MinisteriAL: Top 10 “Must Haves” for the Youth Minister Office

Looking around my office I’ve realized that I’ve started to add some items through the years that have helped me in my ministry. More than just Star Wars posters and superhero bobble heads, there are actually quite a few things that I’d recommend to anyone in ministry. Below are a few items I’d personally recommend and a couple I’ve heard from other youth ministers. Feel free to comment with any items we might have missed!to-do

  1. White Board: This one might seem obvious but I have only recently added a white board to my office wall and I use it almost every day. It is a perfect creative space for writing things to remember and to brainstorm ideas. I even write prayer requests on it to make sure I remember to pray for and follow up on my students’ prayer requests. But what I use it most often for is writing my daily and weekly “To-Do” lists. It helps me divide up my day into compartmentalized sections and keeps me on task since it stares at me on the wall all day. This is a very useful tool for my ministry.img_4724
  2. Calendar: While I get great use out of the calendar on my phone and a monthly desk calendar, I have come to love the year-at-a-glance calendars. The one I currently use is from NeuYear.com and it really helps me to keep in mind big events that are still months away. Having next year’s summer camp in mind when choosing curriculum for next quarter is the mark of a planning aficionado! (I’ve never used that word in my life)                                               thank-you
  3. Thank You Cards: Ephesians 4:29 was always a verse my youth minister drilled into our heads when I was younger and I continue to grow in appreciation for the importance of giving encouragement. If someone has contributed to your ministry in any way, if someone has blessed you or your family personally, if you’ve witnessed someone going the extra mile in service to someone, write them a Thank You Card right now. Whenever I text someone instead of writing them a card for something big they’ve done it feels cheap. Even catching them in the pews at church can feel forced due to time constraints and general awkwardness of which I can proudly boast. Writing a note is a great way to make it personal. Let them know it was important enough to you to stop and recognize what they did. Plus, a bonus is that it’s something they can hang on to and save if they feel they may need to be reminded and encouraged later on. I personally keep a file in my desk titled “encouragement” that has nothing else but notes of thanks and encouragement because I know I need those reminders when I go through tough times in ministry.candle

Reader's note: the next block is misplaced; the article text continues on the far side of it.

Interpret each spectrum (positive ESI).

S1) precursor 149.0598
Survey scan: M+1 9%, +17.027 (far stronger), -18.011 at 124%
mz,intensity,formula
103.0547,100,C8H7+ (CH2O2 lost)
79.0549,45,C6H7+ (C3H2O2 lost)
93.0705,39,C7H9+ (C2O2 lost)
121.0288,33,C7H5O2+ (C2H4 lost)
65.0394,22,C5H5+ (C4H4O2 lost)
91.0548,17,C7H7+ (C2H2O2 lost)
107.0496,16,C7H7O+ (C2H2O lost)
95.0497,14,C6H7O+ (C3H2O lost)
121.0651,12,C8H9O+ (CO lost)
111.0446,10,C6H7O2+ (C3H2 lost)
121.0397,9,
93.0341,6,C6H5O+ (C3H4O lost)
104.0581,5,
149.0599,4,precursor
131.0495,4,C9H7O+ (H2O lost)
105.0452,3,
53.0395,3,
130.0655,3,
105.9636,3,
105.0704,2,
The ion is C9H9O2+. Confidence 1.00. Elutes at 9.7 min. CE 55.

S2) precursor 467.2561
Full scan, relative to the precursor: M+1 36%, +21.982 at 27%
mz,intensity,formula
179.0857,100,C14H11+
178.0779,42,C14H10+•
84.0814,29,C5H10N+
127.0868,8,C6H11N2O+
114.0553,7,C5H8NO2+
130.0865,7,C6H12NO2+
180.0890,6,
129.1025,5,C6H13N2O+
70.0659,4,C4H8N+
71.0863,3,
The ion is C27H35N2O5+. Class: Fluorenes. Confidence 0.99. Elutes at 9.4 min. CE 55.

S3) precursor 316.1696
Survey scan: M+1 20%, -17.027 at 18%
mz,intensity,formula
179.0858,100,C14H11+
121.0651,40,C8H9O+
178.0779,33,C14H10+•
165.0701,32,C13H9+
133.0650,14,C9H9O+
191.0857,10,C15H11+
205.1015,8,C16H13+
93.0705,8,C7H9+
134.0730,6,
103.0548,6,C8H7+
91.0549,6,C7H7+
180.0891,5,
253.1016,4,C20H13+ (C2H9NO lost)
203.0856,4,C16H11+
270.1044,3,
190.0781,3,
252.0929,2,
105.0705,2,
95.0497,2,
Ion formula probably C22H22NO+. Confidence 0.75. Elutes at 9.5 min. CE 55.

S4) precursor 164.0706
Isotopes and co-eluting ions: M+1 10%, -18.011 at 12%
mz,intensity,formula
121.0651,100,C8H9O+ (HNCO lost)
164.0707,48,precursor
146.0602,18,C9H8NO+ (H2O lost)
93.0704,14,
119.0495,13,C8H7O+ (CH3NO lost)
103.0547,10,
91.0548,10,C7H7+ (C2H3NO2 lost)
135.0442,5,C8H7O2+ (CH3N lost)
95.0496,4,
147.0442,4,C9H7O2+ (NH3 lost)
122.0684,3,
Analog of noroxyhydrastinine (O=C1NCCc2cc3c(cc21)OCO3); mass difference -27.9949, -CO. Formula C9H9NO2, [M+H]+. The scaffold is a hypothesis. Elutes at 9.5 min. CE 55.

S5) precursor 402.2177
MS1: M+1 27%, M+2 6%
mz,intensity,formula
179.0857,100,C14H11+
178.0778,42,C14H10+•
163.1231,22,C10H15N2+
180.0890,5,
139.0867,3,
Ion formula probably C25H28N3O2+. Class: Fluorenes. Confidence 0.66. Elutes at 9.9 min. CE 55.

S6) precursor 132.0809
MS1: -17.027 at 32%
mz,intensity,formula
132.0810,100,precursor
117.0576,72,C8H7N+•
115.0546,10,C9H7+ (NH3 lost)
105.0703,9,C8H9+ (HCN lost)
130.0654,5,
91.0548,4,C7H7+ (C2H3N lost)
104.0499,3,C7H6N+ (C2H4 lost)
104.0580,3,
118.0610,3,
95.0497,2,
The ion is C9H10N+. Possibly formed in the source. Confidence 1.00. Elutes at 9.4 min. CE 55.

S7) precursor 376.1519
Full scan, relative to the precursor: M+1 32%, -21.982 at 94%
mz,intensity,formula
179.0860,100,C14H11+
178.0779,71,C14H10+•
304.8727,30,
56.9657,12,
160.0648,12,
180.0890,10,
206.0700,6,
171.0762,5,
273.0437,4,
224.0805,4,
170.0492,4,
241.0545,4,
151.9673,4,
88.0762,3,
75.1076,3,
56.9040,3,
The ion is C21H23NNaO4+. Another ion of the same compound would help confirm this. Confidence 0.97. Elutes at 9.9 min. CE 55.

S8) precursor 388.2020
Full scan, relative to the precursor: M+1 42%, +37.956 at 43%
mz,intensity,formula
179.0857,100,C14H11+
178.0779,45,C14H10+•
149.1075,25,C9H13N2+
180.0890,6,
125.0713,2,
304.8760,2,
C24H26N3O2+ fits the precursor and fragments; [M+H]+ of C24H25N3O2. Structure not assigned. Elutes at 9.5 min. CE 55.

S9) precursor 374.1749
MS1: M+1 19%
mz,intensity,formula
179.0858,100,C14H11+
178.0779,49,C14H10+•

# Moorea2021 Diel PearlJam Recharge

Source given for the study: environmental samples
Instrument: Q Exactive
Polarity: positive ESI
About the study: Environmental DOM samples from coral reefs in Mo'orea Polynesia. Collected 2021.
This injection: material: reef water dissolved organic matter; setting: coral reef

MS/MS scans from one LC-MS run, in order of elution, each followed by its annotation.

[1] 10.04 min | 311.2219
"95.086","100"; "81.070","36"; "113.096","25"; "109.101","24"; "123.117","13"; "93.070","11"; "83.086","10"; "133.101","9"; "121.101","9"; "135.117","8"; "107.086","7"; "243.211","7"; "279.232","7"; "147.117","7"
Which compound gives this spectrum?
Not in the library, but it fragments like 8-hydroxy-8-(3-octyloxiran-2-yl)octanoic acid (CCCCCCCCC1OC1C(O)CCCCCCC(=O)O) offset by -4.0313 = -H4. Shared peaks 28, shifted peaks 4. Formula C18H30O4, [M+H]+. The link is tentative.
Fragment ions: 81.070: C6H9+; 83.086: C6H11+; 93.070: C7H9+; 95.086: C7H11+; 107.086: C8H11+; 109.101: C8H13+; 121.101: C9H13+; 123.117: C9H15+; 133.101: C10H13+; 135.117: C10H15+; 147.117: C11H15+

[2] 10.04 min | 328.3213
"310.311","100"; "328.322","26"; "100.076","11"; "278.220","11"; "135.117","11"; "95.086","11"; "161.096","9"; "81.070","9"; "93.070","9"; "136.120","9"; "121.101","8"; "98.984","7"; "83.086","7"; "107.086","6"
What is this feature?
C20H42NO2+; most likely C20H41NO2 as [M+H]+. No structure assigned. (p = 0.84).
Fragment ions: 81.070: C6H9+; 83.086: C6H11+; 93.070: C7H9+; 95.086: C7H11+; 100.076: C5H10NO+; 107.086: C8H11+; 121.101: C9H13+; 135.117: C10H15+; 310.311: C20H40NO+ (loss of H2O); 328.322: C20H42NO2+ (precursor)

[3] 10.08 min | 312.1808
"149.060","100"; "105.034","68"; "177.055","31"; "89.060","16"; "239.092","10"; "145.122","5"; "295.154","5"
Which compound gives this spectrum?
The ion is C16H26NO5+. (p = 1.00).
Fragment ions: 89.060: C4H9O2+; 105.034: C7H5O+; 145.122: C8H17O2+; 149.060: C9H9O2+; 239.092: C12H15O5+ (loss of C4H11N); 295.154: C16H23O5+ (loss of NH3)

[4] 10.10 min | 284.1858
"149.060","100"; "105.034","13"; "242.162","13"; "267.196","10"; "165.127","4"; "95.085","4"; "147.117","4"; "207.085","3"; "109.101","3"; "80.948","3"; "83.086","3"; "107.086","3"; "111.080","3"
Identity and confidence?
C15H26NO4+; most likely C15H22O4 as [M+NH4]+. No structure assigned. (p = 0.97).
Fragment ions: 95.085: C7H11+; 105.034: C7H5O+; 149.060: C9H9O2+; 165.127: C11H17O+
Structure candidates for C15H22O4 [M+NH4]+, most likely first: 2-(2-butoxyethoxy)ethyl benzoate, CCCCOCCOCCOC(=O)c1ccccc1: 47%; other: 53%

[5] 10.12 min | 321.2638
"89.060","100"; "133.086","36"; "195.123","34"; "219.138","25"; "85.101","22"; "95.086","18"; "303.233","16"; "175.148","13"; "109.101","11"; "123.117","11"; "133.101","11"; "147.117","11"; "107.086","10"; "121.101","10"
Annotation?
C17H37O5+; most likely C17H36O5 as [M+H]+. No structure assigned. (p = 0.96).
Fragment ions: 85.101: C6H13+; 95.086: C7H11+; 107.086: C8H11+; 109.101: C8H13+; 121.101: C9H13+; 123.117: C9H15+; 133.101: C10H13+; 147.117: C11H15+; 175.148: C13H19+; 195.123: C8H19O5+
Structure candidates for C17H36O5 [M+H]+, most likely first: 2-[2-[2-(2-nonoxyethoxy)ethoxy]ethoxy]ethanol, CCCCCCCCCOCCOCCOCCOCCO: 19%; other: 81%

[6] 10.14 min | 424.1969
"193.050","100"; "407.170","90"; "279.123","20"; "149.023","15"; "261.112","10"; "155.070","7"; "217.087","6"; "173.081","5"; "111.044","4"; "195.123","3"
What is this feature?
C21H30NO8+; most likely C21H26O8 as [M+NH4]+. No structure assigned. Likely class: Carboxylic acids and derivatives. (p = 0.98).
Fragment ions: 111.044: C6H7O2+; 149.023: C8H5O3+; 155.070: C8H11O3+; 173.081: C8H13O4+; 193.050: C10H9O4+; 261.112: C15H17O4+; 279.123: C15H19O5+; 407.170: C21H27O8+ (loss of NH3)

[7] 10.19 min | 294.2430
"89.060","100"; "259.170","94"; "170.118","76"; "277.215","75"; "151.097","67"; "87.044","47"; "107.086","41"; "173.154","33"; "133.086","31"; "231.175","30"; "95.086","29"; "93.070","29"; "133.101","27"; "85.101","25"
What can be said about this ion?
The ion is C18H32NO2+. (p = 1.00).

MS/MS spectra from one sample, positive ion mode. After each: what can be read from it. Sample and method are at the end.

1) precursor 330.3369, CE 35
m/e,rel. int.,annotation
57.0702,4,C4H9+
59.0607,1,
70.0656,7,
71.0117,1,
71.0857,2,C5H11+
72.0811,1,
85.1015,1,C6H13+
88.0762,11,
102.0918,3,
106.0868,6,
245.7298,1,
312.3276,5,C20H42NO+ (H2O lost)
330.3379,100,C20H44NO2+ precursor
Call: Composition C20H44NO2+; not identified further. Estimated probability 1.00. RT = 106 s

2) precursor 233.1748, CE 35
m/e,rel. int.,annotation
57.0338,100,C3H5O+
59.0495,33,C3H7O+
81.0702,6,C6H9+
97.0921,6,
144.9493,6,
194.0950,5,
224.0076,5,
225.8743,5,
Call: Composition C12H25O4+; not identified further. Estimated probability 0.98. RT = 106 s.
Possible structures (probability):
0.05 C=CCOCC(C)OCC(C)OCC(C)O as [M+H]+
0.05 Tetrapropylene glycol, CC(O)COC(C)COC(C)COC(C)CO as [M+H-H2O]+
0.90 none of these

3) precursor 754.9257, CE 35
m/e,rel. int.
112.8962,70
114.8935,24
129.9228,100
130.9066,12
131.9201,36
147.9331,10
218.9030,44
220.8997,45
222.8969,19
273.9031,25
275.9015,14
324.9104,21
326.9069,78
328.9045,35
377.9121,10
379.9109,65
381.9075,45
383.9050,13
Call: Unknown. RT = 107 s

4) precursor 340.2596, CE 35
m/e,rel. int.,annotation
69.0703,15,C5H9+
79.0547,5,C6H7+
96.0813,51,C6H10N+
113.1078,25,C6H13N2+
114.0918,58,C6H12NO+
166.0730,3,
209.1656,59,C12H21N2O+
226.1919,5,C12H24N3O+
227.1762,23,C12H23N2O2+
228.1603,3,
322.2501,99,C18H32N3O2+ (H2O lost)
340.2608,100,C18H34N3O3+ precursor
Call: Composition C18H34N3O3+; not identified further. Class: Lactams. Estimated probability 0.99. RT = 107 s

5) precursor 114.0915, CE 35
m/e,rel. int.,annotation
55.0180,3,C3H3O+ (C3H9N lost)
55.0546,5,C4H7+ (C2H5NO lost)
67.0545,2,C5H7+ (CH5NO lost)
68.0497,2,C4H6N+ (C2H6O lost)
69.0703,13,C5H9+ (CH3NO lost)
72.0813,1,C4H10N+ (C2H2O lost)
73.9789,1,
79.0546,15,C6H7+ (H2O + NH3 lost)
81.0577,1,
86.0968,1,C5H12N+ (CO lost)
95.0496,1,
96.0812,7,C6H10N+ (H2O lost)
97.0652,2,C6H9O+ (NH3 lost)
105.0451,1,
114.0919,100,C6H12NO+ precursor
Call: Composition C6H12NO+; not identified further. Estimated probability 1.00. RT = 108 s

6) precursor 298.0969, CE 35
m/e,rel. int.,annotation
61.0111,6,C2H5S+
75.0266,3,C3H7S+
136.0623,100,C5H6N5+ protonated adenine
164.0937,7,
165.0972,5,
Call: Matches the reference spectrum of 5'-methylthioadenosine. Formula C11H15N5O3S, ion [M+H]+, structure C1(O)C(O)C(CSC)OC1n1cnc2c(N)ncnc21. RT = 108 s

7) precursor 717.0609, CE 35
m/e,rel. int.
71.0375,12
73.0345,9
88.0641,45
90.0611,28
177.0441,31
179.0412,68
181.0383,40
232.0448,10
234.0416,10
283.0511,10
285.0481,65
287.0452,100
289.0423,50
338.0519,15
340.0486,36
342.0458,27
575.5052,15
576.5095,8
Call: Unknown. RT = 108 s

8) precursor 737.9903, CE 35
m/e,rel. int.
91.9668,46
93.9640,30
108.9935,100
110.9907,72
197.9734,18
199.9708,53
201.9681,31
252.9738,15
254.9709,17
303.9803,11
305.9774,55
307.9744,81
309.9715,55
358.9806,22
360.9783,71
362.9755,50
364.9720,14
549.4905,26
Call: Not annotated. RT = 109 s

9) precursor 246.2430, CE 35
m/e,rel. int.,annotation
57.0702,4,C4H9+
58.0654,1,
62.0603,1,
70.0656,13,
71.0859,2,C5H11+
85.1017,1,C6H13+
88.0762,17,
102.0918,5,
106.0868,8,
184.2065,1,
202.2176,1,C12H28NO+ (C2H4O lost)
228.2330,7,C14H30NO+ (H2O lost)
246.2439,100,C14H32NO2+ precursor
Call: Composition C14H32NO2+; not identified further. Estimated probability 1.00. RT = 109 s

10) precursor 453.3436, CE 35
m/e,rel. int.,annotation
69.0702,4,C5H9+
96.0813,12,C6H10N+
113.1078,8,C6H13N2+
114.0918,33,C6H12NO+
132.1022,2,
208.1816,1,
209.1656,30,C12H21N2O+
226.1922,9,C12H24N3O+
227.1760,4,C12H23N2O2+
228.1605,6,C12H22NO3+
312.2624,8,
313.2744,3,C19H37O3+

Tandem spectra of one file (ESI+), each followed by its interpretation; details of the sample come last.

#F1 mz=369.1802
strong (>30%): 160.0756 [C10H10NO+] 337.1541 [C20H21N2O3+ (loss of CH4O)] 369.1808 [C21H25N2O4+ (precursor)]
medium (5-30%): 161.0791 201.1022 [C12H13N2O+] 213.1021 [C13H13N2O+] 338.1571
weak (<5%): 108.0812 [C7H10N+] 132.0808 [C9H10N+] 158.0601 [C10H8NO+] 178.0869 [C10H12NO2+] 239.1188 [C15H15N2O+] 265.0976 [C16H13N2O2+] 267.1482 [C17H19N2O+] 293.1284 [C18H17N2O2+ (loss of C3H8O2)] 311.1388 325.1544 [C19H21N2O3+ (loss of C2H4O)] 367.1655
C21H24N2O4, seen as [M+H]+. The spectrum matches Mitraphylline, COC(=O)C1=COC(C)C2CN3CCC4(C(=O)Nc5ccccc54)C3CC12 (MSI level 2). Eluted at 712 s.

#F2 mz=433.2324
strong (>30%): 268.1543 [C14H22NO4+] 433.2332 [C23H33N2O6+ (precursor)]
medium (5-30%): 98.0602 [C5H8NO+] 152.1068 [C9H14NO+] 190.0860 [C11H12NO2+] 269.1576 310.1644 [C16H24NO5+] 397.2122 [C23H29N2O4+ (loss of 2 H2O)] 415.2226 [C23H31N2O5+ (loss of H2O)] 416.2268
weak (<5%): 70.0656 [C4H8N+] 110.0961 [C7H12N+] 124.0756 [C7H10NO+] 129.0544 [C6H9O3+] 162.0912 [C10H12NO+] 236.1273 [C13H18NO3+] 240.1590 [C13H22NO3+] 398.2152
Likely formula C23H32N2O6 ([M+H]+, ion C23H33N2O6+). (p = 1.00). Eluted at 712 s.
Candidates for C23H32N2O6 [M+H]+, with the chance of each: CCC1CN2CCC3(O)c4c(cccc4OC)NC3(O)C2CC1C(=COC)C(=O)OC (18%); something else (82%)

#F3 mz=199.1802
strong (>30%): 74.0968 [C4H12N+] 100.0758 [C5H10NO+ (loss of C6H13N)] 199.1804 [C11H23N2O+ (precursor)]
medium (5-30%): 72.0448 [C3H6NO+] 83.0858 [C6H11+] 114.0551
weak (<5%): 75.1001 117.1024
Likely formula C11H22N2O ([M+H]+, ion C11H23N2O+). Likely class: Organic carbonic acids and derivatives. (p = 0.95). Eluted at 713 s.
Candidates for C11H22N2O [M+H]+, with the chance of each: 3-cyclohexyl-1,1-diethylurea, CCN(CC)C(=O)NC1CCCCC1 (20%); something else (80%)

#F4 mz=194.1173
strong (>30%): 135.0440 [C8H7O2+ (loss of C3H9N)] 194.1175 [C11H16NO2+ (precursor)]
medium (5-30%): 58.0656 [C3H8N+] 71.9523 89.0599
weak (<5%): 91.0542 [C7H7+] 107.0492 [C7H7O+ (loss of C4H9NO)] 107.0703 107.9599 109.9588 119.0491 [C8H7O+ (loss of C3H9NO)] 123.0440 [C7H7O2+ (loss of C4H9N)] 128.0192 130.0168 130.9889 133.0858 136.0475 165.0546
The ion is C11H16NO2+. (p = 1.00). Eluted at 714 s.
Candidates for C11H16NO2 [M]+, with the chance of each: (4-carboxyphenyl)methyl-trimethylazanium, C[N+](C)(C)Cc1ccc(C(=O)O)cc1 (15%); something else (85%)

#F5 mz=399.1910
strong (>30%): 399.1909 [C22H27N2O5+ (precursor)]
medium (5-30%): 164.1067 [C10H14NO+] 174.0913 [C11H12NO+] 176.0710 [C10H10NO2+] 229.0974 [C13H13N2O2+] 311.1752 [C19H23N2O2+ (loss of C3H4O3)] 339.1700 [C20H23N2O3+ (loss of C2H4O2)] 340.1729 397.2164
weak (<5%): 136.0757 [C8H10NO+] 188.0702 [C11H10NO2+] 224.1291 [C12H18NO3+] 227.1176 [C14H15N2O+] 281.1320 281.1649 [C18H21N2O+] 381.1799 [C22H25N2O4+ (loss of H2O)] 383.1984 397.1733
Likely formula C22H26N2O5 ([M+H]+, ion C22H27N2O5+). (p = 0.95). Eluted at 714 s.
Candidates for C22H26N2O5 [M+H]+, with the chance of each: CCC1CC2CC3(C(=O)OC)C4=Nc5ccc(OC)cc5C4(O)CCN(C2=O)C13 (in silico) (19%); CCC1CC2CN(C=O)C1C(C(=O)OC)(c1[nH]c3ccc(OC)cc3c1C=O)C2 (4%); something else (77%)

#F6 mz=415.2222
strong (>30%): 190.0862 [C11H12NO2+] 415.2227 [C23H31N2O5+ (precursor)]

4. Scented Candle: This one might seem silly to some people but I’m a big believer in creating a pleasant atmosphere in any area you do ministry. Whether it’s background music in the youth room, a clean classroom, or an office that smells good, it’s important to make these places of ministry a place people feel comfortable. I fully confess to hypocrisy on this issue in that my desk is rarely organized and that does stress some people out. I still believe that everything from your seating to your lighting in your office can have a positive or negative effect on those who visit it.laptop
  5. Standing Desk: I recently purchased from Amazon a reasonably priced laptop platform that allows me to stand while I use my laptop. This helps me cut down on my sitting time, gets me to burn more calories, and often givse me more focus and energy. While they do sell entire standing desks or desktops, this $30 substitute has been a practical compromise.phones
  6. Bluetooth Speaker/Headphones: Rarely a day goes by that I work in my office and don’t listen to music, a podcast, or even the Bible. Most laptop speakers offer the bare minimum when it comes to sound quality. I have found that for the purposes of a fuller and more immersive listening experience, which in turn helps me focus and distract me from becoming distracted, a quality bluetooth speaker and/or headphones (depending how thin your walls may be) are a worthwhile investment. img_4728